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In a blog entry by Ron Dart titled A European Pilgrimage: Erasmus, Heidegger, Nietzsche, Hesse, the writer states

It does not take a great deal of reflection to watch the unravelling of Christianity with the coming to be of Protestantism.

What does the writer mean by the coming to be of Protestantism? Could you please explain to me what the phrase "coming-to-be" means in general, not only in this particular context? (I did not find any related entry in the dictionary.)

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    This is just a bad sentence. Why would I have to reflect in order to observe? Reflection typically comes after observation. It feels as if someone is deliberately being obscure here. – Wayfaring Stranger Dec 19 '14 at 3:33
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    A mirror's reflecting comes before observation, but only just. – Oldcat Dec 19 '14 at 23:52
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To come to be simply means 'to emerge', 'to develop', 'to (a)rise', 'to come into existence'.

Edit

Here is your sentence with substitutions:

It does not take a great deal of reflection to watch the unravelling of Christianity with the emergence of Protestantism.

It does not take a great deal of reflection to watch the unravelling of Christianity with the development of Protestantism.

It does not take a great deal of reflection to watch the unravelling of Christianity with the rise / arising of Protestantism.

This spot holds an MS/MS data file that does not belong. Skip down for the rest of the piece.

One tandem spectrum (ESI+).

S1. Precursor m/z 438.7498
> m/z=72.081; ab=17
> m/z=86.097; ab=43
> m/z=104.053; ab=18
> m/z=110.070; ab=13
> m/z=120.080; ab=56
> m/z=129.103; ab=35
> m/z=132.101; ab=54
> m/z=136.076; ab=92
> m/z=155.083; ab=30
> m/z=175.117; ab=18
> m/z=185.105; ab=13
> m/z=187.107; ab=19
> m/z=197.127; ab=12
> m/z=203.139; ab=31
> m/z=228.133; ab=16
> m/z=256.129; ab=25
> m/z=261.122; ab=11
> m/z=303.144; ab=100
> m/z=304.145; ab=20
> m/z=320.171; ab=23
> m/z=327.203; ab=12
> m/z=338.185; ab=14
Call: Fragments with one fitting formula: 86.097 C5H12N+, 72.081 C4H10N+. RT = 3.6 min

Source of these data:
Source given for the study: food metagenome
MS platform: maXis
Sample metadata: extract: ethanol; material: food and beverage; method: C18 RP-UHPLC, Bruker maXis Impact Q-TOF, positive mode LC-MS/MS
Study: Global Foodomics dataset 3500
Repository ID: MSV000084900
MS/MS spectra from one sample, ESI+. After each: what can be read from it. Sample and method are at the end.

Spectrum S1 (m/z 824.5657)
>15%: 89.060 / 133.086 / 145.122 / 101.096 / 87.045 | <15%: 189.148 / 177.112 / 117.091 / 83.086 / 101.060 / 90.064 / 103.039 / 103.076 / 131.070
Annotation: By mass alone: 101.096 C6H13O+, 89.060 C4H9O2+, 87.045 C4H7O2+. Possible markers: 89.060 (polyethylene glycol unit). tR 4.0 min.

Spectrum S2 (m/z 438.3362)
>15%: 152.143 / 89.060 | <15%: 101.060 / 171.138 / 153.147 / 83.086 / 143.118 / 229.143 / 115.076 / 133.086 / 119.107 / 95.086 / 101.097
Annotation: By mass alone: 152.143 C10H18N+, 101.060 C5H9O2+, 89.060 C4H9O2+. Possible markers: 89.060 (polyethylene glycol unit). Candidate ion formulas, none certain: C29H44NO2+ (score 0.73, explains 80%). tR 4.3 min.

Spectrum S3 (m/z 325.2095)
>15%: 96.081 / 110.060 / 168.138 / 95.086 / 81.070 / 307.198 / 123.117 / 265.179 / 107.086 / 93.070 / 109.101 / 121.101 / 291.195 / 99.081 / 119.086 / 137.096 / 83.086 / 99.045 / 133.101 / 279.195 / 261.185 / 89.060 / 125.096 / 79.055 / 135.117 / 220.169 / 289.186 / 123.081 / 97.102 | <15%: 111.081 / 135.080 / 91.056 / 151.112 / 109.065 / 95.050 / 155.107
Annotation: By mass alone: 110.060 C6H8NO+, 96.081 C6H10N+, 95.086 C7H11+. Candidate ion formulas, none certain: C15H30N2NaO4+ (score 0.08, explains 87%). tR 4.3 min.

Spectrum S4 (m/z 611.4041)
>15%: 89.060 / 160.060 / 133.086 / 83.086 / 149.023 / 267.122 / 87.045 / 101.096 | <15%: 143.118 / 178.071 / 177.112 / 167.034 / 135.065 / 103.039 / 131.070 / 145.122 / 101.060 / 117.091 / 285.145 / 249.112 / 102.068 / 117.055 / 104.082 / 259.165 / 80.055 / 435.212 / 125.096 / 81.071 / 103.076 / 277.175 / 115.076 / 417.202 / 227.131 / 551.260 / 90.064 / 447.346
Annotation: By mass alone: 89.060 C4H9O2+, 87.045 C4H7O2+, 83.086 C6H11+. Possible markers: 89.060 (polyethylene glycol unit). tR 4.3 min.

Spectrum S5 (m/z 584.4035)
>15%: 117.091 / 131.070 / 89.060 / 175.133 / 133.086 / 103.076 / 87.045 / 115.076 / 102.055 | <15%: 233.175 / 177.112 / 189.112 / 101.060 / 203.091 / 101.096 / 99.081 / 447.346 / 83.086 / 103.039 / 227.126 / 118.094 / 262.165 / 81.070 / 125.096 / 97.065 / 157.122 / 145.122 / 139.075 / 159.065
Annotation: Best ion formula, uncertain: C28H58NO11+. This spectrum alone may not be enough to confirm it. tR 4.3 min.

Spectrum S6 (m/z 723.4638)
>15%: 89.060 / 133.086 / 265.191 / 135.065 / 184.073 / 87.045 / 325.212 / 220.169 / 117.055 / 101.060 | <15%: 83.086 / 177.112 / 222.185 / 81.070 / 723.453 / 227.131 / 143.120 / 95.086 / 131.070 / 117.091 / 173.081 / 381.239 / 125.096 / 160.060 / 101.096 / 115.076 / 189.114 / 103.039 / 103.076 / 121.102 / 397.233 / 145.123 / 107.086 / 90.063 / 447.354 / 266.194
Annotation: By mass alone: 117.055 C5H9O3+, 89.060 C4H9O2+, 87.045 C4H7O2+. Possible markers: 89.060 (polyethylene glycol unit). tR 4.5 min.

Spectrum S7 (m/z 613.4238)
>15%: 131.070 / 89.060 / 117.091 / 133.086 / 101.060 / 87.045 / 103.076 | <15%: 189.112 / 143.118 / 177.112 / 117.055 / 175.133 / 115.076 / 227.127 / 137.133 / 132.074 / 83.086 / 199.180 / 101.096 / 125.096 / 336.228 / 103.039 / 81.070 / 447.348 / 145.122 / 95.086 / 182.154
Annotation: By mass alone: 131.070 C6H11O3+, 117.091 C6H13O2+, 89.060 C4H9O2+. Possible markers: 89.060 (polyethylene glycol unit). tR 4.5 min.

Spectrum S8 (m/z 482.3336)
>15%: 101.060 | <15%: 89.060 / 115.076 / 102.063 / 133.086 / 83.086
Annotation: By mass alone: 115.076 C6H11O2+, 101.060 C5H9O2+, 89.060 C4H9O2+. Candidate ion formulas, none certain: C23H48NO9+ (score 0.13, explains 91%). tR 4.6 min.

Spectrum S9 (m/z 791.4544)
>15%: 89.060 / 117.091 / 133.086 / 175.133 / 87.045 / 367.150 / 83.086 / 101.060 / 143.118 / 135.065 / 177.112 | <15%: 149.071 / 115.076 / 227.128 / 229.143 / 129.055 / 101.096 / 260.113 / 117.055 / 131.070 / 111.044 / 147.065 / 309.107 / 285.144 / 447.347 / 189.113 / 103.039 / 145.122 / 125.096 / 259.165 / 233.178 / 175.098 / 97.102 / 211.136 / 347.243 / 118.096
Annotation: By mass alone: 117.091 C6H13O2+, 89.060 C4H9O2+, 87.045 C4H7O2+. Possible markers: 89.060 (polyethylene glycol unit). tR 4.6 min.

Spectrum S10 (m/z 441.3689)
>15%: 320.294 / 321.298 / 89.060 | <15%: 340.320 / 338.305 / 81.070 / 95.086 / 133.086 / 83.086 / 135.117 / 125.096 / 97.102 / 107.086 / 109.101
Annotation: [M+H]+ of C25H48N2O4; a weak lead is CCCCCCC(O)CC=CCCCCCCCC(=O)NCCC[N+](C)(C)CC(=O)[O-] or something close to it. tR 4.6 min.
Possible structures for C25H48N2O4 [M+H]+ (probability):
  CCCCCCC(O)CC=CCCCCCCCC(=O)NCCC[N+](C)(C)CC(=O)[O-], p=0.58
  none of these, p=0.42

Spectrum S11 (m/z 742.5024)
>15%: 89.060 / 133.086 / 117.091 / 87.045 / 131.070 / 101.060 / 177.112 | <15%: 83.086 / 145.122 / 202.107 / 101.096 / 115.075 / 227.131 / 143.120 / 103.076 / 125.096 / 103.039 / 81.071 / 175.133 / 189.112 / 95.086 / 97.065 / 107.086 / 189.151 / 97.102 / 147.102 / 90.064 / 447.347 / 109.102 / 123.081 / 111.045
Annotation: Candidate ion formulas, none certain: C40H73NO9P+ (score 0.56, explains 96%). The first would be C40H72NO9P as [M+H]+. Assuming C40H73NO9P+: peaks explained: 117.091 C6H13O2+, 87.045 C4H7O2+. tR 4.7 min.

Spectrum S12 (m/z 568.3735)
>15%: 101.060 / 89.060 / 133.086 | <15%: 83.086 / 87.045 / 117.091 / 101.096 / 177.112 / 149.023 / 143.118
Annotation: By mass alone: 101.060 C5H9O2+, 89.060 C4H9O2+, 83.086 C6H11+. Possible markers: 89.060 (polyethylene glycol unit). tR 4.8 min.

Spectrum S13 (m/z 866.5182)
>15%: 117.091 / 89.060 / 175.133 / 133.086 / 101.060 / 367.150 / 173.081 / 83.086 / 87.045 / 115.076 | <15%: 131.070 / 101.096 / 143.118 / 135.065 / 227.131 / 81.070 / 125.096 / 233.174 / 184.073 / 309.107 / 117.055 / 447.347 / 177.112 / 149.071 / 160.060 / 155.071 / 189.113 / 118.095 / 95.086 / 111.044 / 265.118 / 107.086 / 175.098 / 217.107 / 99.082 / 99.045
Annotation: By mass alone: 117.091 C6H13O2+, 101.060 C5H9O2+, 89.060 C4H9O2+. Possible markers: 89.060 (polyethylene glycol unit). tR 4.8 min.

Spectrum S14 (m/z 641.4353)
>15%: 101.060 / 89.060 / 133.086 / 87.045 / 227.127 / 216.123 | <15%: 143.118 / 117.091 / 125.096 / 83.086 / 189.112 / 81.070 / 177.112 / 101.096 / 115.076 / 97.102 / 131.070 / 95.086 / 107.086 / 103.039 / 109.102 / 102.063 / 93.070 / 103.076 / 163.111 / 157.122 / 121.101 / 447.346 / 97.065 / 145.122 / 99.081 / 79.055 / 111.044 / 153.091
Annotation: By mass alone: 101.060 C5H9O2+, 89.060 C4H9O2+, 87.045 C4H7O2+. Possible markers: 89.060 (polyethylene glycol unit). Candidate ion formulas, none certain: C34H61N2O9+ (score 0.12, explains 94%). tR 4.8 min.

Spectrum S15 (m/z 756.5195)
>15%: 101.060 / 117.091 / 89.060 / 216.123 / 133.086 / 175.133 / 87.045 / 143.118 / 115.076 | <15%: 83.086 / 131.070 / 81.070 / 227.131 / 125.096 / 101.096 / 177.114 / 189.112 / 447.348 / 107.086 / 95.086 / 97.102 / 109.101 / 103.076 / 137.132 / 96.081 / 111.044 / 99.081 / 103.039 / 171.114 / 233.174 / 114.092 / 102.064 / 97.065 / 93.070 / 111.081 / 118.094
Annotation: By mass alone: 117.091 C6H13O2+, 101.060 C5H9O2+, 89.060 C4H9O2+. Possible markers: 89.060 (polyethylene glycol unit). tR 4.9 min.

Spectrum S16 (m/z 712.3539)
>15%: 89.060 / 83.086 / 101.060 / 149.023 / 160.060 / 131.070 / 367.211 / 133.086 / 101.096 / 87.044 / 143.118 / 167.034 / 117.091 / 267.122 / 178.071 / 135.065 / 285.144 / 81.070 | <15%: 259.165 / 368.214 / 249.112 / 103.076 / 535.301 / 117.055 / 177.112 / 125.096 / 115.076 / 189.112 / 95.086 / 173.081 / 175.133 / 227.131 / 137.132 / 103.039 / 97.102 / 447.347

It does not take a great deal of reflection to watch the unravelling of Christianity with the coming into existence of Protestantism.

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    Sorry, I am still unable to grasp the meaning. Could you replace the "coming-to-be" in the text above with one word? – Misha99 Dec 19 '14 at 0:34
  • @Misha99 Are you struggling with the definitions of emerge or arise? What is your difficulty in understanding Erik's answer? – Nick2253 Dec 19 '14 at 0:36
  • @Misha99 - the emergence of Protestantism: the process of coming into being, or of becoming important or prominent. – anongoodnurse Dec 19 '14 at 0:38
  • Still dumb since Protestantism is a form of Christianity. Probably the word Christendom is meant - the unified Catholic Europe that was split by the rise Protestantism in that era. Even with that, the first part of the sentence is worthless. – Oldcat Dec 19 '14 at 23:55
  • @Oldcat - I think you have a point, since the blog posting focuses quite considerably on what the author considers to be the unfortunate consequence for the unity of the Christian Church/religion arising from the dissenting tradition associated with Protestantism. As far as I can see, you can still attach a comment to the author's blog posting. – Erik Kowal Dec 20 '14 at 1:28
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I would suggest birth, maturation, or advent. The best word, for this context, however, is "eventuation," as the example sentence is looking back on protestantism as an event that became an event not at one singular moment in time, but through a process whose end was not known at the time, but is obviously known in the retrospective of the sentence. If the idea of unrolling feels suitable, "evolution" might be the pick, as that is what evolution etymologically means.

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